• Pack the food in an Eski/cooler/freezer bag/car fridge (whatever you’d like to call it) to prevent any mishaps of food left in a car on a hot day. Besides going hungry if your food has gone off, it’s also a waste of money.

Examples of what I might pack:

  • FODMAP friendly veggies of your choice, such as carrot sticks, celery (if you can tolerate polyols), cucumber etc.
  • FODMAP friendly fruits, to a lesser extent, such as bananas and berries. These will need to be kept in a hard case, as they’ll bruise easily while travelling.
  • Muffins, as sometimes a piece of fruit or a carrot stick just isn’t enough. Some good options include my banana nut or pumpkin and chive muffins.
  • Pre-packaged snacks, such as corn chips, rice cakes or gluten free pretzels.
  • Suitable GF or sourdough bread and sandwich fillings, such as ham, cheese, lettuce and tomato, or even just jam and Vegemite (though never together!).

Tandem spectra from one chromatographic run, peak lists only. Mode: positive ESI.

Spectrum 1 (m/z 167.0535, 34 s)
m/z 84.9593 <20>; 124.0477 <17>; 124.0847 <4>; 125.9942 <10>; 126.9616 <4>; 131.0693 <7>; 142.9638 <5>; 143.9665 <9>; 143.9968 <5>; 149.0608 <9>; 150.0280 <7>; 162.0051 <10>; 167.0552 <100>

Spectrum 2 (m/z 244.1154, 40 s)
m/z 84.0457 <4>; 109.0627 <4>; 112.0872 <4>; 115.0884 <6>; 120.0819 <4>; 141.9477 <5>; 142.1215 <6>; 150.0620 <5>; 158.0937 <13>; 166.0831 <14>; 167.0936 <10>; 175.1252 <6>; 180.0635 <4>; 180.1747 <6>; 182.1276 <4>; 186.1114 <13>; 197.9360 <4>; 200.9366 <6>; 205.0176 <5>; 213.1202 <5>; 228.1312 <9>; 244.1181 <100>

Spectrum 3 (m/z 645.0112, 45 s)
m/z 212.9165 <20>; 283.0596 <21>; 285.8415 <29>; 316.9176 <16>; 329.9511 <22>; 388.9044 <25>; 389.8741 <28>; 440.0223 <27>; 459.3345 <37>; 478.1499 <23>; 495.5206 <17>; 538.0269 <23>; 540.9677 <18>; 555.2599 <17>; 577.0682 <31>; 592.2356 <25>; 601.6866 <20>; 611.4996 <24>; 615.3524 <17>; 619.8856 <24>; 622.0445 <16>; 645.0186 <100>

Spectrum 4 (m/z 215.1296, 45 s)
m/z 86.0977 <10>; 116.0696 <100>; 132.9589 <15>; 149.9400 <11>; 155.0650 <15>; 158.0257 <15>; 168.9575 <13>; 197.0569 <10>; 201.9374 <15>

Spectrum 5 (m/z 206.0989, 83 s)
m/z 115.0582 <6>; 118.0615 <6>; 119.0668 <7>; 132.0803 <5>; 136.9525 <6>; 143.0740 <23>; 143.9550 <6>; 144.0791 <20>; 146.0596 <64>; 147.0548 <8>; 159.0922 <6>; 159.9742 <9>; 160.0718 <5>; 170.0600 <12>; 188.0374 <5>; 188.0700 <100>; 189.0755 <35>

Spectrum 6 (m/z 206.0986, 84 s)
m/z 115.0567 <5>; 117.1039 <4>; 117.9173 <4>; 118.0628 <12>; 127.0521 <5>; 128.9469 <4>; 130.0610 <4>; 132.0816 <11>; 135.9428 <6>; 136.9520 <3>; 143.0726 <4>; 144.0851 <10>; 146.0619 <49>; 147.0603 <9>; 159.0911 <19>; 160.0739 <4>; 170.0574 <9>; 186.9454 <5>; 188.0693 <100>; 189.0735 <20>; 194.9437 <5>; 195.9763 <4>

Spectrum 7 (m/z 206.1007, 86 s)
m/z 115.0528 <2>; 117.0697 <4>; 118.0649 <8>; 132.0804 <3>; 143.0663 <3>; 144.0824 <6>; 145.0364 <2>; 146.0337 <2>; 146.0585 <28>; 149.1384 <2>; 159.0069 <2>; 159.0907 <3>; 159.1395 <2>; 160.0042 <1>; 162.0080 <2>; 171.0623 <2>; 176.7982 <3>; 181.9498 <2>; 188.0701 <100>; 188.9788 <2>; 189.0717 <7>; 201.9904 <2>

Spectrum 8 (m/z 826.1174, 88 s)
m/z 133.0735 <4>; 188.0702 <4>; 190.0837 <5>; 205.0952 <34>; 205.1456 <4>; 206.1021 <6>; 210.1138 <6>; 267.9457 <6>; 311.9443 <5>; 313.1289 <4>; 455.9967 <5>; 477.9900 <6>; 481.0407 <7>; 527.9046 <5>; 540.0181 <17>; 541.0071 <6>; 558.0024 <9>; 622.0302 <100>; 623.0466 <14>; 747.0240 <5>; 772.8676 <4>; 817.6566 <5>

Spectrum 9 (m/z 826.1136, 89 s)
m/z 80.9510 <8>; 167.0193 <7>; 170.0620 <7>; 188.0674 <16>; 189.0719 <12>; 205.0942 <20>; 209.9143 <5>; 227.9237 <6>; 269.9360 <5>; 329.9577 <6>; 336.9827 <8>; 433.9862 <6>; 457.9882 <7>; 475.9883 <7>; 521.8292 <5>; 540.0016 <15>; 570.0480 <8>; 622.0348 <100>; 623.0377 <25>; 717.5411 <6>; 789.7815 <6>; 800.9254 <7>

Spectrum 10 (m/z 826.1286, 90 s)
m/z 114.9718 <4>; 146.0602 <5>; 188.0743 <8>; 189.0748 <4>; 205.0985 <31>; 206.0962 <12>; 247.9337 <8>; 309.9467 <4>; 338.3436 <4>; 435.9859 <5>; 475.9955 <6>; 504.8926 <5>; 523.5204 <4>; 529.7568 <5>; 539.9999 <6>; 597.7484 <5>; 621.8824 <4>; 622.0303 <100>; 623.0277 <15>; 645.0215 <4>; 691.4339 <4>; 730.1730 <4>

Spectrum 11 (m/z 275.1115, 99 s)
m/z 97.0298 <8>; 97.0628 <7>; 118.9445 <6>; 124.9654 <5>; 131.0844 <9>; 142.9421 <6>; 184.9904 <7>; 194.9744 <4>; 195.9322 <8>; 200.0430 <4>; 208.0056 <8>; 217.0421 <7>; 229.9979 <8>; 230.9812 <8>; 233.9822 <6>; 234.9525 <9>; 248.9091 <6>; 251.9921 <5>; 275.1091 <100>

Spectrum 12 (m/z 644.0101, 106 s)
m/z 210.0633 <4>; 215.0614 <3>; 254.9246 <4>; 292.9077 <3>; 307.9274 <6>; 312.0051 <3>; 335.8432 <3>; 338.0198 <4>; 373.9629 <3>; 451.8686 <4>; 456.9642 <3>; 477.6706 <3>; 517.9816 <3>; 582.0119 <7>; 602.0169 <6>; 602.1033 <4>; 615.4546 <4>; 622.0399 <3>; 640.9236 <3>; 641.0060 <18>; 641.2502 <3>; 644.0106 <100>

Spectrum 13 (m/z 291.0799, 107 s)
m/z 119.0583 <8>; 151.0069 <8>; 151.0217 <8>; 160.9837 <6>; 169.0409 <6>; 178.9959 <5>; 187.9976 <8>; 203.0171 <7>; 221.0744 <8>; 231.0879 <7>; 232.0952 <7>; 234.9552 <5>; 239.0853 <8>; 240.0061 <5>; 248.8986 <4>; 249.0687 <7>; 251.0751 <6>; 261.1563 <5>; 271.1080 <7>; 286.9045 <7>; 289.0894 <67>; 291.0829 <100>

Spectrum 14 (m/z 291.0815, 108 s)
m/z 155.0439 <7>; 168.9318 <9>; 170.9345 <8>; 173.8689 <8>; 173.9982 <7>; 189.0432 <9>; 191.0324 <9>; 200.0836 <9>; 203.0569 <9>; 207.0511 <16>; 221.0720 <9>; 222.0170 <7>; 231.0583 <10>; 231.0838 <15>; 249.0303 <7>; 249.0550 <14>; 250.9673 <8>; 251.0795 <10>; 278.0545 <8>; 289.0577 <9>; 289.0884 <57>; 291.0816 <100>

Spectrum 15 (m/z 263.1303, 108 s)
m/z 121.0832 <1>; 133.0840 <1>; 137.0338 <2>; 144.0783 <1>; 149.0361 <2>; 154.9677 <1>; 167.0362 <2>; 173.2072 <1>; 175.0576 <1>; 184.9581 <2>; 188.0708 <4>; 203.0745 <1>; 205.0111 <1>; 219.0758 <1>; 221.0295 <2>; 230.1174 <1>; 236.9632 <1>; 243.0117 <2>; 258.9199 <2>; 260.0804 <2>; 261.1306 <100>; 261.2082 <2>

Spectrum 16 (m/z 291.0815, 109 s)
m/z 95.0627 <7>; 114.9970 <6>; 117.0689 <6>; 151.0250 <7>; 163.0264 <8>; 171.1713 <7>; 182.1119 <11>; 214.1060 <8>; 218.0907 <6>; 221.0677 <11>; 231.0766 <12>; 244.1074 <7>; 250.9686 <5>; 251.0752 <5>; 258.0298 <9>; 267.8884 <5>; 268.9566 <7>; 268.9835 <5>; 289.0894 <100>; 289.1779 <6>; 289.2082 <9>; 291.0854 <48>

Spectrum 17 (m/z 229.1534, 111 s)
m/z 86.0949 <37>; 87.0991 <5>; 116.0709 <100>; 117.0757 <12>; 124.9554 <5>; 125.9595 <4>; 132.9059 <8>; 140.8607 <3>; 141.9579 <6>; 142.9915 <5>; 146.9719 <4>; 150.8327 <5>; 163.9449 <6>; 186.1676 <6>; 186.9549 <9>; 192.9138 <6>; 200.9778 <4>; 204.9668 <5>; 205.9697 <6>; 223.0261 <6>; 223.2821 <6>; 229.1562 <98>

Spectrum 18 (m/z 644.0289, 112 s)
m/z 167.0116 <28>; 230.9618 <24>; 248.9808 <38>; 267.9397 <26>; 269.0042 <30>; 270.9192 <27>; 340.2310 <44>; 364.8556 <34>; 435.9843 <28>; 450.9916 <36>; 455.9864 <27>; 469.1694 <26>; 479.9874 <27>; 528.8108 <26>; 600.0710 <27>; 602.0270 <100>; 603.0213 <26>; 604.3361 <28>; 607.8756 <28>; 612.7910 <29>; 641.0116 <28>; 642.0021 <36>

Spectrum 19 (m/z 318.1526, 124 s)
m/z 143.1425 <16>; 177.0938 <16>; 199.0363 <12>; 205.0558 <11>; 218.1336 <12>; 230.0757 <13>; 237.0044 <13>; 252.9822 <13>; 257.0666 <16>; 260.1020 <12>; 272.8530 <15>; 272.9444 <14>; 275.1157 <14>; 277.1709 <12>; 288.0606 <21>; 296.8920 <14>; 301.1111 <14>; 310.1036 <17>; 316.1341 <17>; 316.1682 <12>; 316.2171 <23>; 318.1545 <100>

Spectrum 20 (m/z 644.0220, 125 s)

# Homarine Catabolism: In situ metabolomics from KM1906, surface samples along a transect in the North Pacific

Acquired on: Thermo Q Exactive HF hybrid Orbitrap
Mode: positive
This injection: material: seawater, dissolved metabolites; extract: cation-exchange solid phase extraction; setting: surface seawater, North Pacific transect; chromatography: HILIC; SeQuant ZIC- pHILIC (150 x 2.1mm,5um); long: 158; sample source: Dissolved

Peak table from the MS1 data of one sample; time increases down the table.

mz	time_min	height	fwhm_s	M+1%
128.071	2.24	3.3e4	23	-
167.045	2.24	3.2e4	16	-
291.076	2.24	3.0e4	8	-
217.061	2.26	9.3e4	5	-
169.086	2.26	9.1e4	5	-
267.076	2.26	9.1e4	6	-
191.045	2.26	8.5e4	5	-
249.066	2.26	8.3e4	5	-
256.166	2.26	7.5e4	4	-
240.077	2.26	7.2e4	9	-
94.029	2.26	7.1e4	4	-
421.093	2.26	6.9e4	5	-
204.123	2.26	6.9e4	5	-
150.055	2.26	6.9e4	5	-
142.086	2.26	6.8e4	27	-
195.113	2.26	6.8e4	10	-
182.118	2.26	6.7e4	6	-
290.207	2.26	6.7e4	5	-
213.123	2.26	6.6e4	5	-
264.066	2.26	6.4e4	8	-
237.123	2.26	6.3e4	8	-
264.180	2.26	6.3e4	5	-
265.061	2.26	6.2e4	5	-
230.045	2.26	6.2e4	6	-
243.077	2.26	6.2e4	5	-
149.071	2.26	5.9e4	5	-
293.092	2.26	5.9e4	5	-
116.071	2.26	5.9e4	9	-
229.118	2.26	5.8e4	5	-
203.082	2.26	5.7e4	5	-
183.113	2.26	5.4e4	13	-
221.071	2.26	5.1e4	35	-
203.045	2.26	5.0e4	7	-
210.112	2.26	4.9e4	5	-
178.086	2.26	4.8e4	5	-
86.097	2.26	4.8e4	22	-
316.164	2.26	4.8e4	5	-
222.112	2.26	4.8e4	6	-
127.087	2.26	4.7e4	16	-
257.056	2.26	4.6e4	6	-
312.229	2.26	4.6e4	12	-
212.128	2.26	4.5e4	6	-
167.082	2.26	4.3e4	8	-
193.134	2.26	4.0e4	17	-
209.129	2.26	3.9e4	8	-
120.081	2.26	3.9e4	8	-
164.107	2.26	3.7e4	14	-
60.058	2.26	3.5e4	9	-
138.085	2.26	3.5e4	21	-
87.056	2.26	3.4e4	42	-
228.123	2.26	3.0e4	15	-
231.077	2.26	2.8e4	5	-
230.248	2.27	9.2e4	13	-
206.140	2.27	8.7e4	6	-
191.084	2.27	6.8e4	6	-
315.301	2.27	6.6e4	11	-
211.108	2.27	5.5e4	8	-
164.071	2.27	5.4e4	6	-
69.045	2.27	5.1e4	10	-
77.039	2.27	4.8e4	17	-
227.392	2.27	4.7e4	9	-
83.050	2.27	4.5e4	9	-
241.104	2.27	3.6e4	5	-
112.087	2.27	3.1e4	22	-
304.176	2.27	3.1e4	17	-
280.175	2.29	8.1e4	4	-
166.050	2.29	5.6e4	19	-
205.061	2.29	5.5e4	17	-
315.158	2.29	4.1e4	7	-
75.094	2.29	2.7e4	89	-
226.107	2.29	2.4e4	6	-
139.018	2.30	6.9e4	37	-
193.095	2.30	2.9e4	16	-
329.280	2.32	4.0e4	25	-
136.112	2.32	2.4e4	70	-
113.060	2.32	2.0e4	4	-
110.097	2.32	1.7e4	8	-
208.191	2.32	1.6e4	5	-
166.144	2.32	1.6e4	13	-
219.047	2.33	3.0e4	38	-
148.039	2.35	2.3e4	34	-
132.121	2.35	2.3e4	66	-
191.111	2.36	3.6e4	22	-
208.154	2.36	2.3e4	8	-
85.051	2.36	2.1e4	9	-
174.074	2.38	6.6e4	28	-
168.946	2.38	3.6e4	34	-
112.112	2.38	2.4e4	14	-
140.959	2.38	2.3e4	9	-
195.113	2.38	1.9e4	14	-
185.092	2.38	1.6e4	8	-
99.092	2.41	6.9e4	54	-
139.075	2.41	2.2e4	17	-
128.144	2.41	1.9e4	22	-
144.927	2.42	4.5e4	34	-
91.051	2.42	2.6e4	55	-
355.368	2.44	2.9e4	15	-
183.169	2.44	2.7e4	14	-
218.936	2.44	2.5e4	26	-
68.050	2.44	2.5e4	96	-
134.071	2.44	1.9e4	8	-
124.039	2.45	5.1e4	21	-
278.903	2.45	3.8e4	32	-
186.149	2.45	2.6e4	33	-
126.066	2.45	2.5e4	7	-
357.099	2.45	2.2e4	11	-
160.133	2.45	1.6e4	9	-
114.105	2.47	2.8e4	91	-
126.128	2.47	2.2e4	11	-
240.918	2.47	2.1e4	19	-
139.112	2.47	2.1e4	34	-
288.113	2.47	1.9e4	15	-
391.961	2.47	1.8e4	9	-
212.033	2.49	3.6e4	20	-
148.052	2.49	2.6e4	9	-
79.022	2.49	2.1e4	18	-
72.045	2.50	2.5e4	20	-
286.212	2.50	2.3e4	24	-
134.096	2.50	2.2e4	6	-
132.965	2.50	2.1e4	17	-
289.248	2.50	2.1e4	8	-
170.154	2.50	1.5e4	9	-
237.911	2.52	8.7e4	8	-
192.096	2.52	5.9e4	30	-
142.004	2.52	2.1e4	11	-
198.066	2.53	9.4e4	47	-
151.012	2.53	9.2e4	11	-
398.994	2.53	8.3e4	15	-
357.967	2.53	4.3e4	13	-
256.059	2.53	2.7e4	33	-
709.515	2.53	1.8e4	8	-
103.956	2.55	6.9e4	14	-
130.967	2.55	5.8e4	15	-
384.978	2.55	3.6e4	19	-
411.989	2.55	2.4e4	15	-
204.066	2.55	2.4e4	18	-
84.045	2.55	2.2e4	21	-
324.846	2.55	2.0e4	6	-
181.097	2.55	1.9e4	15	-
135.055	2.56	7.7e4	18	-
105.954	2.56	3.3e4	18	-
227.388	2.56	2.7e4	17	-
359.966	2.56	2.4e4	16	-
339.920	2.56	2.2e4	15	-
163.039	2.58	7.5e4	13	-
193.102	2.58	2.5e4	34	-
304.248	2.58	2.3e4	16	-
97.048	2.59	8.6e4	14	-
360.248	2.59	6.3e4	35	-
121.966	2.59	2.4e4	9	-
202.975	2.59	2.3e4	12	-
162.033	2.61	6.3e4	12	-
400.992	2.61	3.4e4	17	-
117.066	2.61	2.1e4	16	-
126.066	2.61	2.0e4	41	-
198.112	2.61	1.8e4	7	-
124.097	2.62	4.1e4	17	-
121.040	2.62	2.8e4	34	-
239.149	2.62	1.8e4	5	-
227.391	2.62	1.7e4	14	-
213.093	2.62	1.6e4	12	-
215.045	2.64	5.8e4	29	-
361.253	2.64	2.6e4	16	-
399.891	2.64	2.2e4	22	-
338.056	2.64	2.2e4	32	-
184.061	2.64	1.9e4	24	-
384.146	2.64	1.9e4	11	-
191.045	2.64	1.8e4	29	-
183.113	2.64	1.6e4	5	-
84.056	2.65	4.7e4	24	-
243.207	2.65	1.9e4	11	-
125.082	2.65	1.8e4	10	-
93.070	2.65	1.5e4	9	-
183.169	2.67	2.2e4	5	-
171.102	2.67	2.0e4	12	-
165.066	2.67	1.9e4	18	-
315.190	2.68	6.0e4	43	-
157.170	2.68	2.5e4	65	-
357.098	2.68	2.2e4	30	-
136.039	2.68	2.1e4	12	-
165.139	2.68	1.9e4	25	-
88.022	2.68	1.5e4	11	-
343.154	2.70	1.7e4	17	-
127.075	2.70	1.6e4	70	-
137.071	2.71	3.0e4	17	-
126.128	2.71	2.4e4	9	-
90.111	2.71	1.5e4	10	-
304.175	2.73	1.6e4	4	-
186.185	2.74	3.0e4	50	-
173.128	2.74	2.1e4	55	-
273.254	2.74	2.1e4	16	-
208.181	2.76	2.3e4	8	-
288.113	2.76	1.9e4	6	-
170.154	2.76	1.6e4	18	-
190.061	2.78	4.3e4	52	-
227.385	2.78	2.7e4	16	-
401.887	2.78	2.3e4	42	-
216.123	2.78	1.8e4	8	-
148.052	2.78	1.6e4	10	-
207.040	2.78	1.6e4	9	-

Step 4: Be prepared for the worst

Even the most diligent planning can’t prevent a slip up here or there. A waiter might not take your request seriously, or simply misunderstand you; or you might sneak a food in and hope that your FM has gone on holiday elsewhere. Go prepared with a kit containing methods you know will help to alleviate your symptoms.

My emergency FM kit would include some or all of the following but yours may be different:

  • Paracetamol (acetaminophen in the USA) – ibuprofen is a known gastric irritant, so I personally don’t take it. I’m not recommending that you do take paracetamol but it’s my preferred method of choice for helping to ease intense cramps, which aren’t fun even when you’re not on holiday. At home I might try another method first (such as water or tea) but when I’m away from home I’ll go straight to the Panadol.
  • Dextrose – to help offset any excess fructose that you may have ingested, swallowing dextrose (glucose-glucose) ASAP will help to even out the glucose/fructose ratio and potentially prevent a reaction. This all depends on how much fructose you consumed, how much glucose you followed it with and your gut’s own behaviour.